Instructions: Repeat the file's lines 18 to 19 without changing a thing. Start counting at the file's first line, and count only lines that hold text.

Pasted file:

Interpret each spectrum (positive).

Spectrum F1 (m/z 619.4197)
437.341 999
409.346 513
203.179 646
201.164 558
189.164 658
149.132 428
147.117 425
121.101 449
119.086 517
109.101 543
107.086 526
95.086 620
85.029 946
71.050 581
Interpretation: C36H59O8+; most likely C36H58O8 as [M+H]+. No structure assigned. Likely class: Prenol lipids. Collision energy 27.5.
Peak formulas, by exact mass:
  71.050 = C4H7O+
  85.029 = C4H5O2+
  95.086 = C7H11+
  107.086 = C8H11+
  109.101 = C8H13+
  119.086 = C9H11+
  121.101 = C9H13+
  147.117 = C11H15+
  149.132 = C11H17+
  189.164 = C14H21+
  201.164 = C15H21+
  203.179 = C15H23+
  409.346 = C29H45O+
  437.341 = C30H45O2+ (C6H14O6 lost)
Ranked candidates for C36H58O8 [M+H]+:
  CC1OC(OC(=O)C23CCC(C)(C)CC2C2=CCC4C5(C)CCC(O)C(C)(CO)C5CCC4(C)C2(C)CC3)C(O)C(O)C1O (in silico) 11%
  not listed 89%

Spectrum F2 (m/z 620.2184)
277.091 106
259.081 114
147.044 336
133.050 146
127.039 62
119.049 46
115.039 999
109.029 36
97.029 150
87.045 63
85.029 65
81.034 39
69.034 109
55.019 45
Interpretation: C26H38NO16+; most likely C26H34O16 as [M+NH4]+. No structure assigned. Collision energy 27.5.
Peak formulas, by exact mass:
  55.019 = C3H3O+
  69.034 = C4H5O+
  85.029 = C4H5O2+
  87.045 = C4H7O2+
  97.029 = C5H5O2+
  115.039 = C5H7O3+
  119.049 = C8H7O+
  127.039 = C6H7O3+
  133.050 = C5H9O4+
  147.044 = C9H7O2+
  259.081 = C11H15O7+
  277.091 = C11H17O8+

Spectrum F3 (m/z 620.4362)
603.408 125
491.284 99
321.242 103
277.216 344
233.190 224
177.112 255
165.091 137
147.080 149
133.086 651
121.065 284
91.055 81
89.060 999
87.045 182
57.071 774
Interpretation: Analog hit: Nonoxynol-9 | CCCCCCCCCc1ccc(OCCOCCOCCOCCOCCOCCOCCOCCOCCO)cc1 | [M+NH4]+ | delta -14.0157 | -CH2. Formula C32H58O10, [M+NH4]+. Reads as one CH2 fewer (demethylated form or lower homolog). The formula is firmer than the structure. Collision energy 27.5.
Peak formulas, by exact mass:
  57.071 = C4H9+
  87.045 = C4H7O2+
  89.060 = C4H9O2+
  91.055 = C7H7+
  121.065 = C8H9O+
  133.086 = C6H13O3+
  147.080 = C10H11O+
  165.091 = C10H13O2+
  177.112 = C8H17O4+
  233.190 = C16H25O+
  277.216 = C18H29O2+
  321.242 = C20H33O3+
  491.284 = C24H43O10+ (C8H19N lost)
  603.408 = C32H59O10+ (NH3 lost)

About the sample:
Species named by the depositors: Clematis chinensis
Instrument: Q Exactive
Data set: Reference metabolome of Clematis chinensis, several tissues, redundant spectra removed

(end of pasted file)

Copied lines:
Peak formulas, by exact mass:
  71.050 = C4H7O+